There's something disturbing about the art at the Fiddlee Fig. Not that I'm an art expert by any stretch of the mind, but I can't help feeling a little sheepish wolfing down my r'euben sandwich while the bananas are doing that on the wall.
You know what I mean. Two bananas Ä with opposable thumbs, mind you Ä locked in brazen embrace, unpeeling each other. On the surface it just sounds plain wrong. I often suppress the urge to yell "Get a room" every time I walk through the Fig. But knowing that UA administrators never make arbitrary decisions, the bananas must have some essential purpose.
Undaunted by my initial revulsion, some of my fellow academians and I spent the better part of a dinner hour wondering what banana copulation has to do with our college lives.
The psychology major spoke up first:
"Obviously, the two bananas are phallic symbols engaging in sex while the cherry, a symbol of female virginity, is marginalized beneath the pie crust," she said. This touched off a host of Freudian fantasies available only at your neighborhood grocery store. However, a well-stocked refrigerator could be a smashing solution the next time your lover says, "I don't know, what do you want to do tonight?"
Then we bantered about the sex of the bananas. Why does the one on the left seem female and the right one male? Is it that he flaunts that junior high Romeo slouch or that she's the one losing her peel? Are we merely assuming they're heterosexual because one seems to take an aggressive, stereotypical male stance while the other gestures tenderly toward the other's stalk? Has society programmed us? Is this banana foreplay, and if so, how do bananas mate? All good liberal arts thoughts.
But why the opposable thumbs?
The history major said, "It seems bananas are more advanced than we thought. Apes, dolphins, humans, bananas Ä it's a natural progression."
More confused than ever, I asked a molecular and cellular biology major
about banana sex.
He said he once visited a banana plantation and learned to never leave a pair of bananas alone again.
"Shocking," I said. "Tell me more."
"Well, it seems they don't mate in social settings of more than two Ä that's why they grow and are sold in bunches," he said.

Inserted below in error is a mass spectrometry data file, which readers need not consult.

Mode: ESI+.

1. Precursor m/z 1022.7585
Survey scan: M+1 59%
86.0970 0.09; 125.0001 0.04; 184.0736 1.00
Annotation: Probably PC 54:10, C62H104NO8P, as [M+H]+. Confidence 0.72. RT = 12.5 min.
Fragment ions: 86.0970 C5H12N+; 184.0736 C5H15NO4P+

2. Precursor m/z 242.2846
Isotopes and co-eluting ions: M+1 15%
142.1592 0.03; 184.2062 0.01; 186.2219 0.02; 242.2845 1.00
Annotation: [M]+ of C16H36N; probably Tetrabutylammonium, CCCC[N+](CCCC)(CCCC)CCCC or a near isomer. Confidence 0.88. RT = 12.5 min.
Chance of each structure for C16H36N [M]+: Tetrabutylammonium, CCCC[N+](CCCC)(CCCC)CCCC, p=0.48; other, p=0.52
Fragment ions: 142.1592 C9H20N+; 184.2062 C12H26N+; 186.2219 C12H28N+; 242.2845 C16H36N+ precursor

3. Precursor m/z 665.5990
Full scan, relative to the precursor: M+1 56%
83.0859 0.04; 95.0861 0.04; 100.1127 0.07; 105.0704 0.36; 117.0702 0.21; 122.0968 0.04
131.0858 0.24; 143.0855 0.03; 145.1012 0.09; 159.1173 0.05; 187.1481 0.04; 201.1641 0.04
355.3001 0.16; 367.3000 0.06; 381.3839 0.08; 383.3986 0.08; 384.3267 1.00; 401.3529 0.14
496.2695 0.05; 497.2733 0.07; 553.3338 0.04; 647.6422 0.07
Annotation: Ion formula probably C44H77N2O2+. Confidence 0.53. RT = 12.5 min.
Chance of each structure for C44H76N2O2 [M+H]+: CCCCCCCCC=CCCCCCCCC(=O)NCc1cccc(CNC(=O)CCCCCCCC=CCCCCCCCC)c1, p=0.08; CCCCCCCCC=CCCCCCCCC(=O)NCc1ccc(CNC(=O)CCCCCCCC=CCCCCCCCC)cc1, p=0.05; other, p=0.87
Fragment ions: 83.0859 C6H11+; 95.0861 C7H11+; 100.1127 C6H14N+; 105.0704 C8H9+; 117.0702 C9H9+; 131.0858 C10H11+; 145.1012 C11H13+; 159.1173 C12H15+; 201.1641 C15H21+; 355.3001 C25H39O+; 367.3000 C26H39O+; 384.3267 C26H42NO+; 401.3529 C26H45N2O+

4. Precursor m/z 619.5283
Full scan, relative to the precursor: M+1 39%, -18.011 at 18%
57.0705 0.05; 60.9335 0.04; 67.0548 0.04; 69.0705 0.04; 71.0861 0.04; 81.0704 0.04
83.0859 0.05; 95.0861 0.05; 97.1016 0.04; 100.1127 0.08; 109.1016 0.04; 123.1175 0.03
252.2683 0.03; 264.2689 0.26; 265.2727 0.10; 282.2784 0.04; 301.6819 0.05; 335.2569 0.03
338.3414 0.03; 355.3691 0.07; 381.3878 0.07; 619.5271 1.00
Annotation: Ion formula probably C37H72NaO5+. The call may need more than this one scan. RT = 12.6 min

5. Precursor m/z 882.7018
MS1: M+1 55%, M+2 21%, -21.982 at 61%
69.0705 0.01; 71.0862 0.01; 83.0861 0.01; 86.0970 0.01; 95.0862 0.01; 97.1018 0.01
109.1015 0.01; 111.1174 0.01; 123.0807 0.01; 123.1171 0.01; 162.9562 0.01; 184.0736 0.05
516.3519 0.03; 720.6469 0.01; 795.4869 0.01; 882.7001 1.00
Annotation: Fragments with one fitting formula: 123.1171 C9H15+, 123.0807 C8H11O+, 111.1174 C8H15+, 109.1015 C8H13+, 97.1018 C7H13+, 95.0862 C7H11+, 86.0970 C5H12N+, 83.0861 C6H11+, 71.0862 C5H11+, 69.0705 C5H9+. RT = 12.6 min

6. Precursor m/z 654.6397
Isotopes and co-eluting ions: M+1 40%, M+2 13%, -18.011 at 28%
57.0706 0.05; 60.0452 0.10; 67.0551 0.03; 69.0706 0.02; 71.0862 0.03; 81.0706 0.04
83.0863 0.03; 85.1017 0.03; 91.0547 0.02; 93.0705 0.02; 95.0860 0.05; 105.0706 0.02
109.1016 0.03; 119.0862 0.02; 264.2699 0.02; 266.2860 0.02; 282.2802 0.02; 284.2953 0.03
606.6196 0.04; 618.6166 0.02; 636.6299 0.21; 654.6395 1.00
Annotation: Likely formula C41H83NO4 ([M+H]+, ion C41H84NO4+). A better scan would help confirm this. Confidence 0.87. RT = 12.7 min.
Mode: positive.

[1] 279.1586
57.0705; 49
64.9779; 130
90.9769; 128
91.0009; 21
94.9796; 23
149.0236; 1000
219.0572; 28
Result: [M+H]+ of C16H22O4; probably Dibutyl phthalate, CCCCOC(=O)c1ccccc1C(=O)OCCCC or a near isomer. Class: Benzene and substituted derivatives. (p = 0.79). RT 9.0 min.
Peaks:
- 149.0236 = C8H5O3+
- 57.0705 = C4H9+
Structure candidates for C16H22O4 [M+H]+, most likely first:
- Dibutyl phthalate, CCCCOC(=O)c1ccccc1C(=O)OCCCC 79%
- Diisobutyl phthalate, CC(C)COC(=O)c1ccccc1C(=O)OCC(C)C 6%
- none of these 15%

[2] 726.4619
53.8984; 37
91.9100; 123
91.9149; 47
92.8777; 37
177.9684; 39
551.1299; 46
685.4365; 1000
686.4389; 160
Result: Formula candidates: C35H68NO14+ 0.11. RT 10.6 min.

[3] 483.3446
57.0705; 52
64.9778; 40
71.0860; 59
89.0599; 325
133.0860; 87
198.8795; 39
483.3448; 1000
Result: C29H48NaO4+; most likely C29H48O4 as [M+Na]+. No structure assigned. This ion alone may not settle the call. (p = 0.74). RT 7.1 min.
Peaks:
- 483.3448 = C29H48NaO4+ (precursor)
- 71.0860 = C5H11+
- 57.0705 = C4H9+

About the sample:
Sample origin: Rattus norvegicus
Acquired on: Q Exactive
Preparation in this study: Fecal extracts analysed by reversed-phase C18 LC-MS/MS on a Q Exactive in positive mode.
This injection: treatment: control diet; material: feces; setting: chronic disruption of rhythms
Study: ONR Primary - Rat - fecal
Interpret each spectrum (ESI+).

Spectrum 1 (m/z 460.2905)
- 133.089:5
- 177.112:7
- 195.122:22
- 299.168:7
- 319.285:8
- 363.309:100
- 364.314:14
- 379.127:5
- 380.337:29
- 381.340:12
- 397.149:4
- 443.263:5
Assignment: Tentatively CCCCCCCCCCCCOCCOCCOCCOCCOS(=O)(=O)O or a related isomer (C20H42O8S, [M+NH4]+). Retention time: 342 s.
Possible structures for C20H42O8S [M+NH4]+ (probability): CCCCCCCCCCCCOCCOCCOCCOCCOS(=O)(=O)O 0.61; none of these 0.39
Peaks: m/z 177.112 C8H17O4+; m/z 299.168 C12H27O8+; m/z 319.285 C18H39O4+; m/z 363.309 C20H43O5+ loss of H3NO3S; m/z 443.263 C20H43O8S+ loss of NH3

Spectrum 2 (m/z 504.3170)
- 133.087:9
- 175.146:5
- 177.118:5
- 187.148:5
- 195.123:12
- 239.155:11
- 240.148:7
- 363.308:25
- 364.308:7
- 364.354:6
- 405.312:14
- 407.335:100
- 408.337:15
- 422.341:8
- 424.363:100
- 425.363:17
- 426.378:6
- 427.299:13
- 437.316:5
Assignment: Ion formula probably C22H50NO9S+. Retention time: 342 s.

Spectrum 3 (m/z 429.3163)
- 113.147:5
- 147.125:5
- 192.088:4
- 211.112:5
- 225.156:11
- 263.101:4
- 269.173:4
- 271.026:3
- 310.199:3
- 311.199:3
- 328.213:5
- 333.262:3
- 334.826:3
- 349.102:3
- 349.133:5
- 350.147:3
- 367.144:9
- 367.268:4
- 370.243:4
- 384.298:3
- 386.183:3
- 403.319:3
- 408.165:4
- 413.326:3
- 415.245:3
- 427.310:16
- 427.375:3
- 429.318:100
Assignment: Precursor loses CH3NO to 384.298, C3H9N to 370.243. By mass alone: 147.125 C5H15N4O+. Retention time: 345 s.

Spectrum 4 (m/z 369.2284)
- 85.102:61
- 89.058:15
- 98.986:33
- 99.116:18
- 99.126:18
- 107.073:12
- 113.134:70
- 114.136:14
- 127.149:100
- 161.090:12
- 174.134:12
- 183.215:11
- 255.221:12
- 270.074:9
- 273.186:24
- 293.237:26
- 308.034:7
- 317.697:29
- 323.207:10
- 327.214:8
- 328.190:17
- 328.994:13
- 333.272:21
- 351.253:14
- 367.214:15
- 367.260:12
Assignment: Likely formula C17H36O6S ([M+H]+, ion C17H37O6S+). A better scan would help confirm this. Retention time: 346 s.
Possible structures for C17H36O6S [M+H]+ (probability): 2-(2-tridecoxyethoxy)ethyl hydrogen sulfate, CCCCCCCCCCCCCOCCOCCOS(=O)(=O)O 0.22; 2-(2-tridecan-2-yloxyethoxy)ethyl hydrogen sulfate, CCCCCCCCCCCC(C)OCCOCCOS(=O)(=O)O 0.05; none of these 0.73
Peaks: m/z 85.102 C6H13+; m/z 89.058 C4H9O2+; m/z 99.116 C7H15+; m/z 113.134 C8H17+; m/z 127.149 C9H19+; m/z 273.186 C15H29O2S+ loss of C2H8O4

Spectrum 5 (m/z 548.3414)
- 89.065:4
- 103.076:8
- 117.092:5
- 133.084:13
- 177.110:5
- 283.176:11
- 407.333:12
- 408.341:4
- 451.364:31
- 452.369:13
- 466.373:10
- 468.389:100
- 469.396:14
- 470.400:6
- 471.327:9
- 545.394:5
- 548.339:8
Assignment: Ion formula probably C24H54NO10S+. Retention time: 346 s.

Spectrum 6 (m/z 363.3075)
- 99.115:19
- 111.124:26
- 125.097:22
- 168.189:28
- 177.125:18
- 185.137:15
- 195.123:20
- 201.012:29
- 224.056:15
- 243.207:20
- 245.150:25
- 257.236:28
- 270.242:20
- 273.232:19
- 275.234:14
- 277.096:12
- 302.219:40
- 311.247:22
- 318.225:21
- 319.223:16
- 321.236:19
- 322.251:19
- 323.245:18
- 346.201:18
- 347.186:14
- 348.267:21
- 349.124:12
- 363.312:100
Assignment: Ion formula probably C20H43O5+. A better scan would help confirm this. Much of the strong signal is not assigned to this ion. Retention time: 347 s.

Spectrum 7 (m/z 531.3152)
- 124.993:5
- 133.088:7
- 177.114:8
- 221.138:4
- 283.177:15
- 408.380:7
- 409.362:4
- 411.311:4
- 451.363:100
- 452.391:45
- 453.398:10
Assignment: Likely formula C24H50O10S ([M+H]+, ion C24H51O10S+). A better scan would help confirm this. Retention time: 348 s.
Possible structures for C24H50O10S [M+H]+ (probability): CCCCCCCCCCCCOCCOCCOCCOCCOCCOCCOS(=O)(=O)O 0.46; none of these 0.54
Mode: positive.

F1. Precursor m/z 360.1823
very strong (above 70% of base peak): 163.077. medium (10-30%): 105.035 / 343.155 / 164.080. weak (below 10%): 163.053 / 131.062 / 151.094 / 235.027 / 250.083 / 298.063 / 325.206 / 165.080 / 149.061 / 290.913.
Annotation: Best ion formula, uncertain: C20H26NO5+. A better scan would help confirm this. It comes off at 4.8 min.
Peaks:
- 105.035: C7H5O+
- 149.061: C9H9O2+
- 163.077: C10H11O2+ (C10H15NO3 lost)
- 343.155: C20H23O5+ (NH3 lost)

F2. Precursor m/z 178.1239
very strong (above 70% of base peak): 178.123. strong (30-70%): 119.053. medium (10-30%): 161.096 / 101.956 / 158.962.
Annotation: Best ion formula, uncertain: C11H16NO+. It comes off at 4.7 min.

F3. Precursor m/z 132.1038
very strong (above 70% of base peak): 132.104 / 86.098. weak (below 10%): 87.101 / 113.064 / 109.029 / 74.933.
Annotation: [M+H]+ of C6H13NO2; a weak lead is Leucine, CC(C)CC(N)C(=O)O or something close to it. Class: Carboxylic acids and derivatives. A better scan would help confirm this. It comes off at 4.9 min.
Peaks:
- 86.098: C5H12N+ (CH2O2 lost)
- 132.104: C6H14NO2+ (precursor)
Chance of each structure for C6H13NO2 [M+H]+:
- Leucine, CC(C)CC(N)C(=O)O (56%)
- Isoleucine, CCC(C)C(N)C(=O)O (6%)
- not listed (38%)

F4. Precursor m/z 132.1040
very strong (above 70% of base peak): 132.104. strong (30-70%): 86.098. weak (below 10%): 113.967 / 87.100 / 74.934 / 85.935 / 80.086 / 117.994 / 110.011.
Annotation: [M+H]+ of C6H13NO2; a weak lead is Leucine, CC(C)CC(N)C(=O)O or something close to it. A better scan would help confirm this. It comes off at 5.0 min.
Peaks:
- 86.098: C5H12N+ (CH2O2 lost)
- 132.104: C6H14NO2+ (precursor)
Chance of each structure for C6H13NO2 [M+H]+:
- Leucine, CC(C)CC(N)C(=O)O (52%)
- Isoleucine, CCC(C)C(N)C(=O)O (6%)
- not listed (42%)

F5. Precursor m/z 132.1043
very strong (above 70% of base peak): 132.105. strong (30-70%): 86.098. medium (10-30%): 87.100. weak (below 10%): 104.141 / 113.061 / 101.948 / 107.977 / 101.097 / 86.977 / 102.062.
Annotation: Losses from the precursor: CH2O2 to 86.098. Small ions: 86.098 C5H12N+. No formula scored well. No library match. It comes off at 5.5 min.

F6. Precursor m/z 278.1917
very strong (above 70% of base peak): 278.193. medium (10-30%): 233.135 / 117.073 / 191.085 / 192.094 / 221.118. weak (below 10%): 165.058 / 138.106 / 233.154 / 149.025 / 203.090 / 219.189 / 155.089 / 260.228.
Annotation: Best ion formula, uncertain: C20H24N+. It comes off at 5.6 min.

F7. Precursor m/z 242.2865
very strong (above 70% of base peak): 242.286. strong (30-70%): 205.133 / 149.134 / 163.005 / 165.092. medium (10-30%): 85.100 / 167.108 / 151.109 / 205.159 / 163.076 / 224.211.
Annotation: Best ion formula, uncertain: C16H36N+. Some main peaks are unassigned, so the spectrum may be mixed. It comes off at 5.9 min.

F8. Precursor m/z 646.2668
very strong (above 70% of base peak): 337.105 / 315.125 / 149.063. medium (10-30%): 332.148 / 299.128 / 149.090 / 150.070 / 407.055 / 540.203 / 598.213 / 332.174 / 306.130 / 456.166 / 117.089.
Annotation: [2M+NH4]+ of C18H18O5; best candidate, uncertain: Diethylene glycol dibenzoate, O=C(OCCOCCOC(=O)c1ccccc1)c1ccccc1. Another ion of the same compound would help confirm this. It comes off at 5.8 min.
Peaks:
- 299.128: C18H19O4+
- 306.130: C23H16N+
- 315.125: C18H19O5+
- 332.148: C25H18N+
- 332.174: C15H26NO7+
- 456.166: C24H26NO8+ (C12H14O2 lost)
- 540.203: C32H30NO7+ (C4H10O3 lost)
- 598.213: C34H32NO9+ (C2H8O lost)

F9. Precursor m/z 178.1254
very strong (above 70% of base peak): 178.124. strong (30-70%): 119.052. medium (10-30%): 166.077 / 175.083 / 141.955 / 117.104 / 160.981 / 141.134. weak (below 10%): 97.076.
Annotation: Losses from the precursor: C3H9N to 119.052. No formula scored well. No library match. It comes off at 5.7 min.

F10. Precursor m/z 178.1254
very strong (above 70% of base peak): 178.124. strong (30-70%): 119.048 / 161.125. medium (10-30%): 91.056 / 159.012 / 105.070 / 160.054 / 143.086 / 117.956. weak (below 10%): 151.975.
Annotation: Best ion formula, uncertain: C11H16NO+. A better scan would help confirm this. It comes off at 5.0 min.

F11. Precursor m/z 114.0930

Suddenly, I thought differently about the two bananas reeking in my closet. Now I lay awake wondering what they're doing in there alone. Next time I leave I'm going to do what I've seen Student Health workers do a million times Ä put condoms on my bananas before intercourse.
Luckily, the atheist existentialist in my life brought my divergent thoughts back to center. She said, "Why does it matter what sex they are if they're enjoying each other's banananess?" This was profound. So profound, in fact, that I felt an urge to flick my Bic and sing "Kum Bah Yah." With no bananas in sight, I settled for a kosher dill. You can't go wrong with a kosher dill.
Later, I consulted a friend with an art history master's degree who prudely replied, "It's so wrong. They're just bananas." Seeming the most plausible explanation, I quickly dismissed it but formed a tuition-funded committee to look into it.
As a wordsmith, I feel compelled to comment on the picture's title Ä "Apeeling." A clever play on words, yes, but oh so much more to the trained observer. Every good Latin student knows that the word "appello" is derived from the formal use of the word meaning "to entreat a higher court." So, the play on words leaves me with another disturbing thought. Would disrobing at Parking and Transportation improve the chances of appealing my parking tickets? And what if I began the striptease in a Chiquita banana outfit? Would this appease the gods of Parking and Transportation?
There are no easy answers to this one. Everyone sees things through their own distorted impressions. However, I have to side with my existentialist friend and encourage everyone to simply celebrate your own banananess. Bon Apetit!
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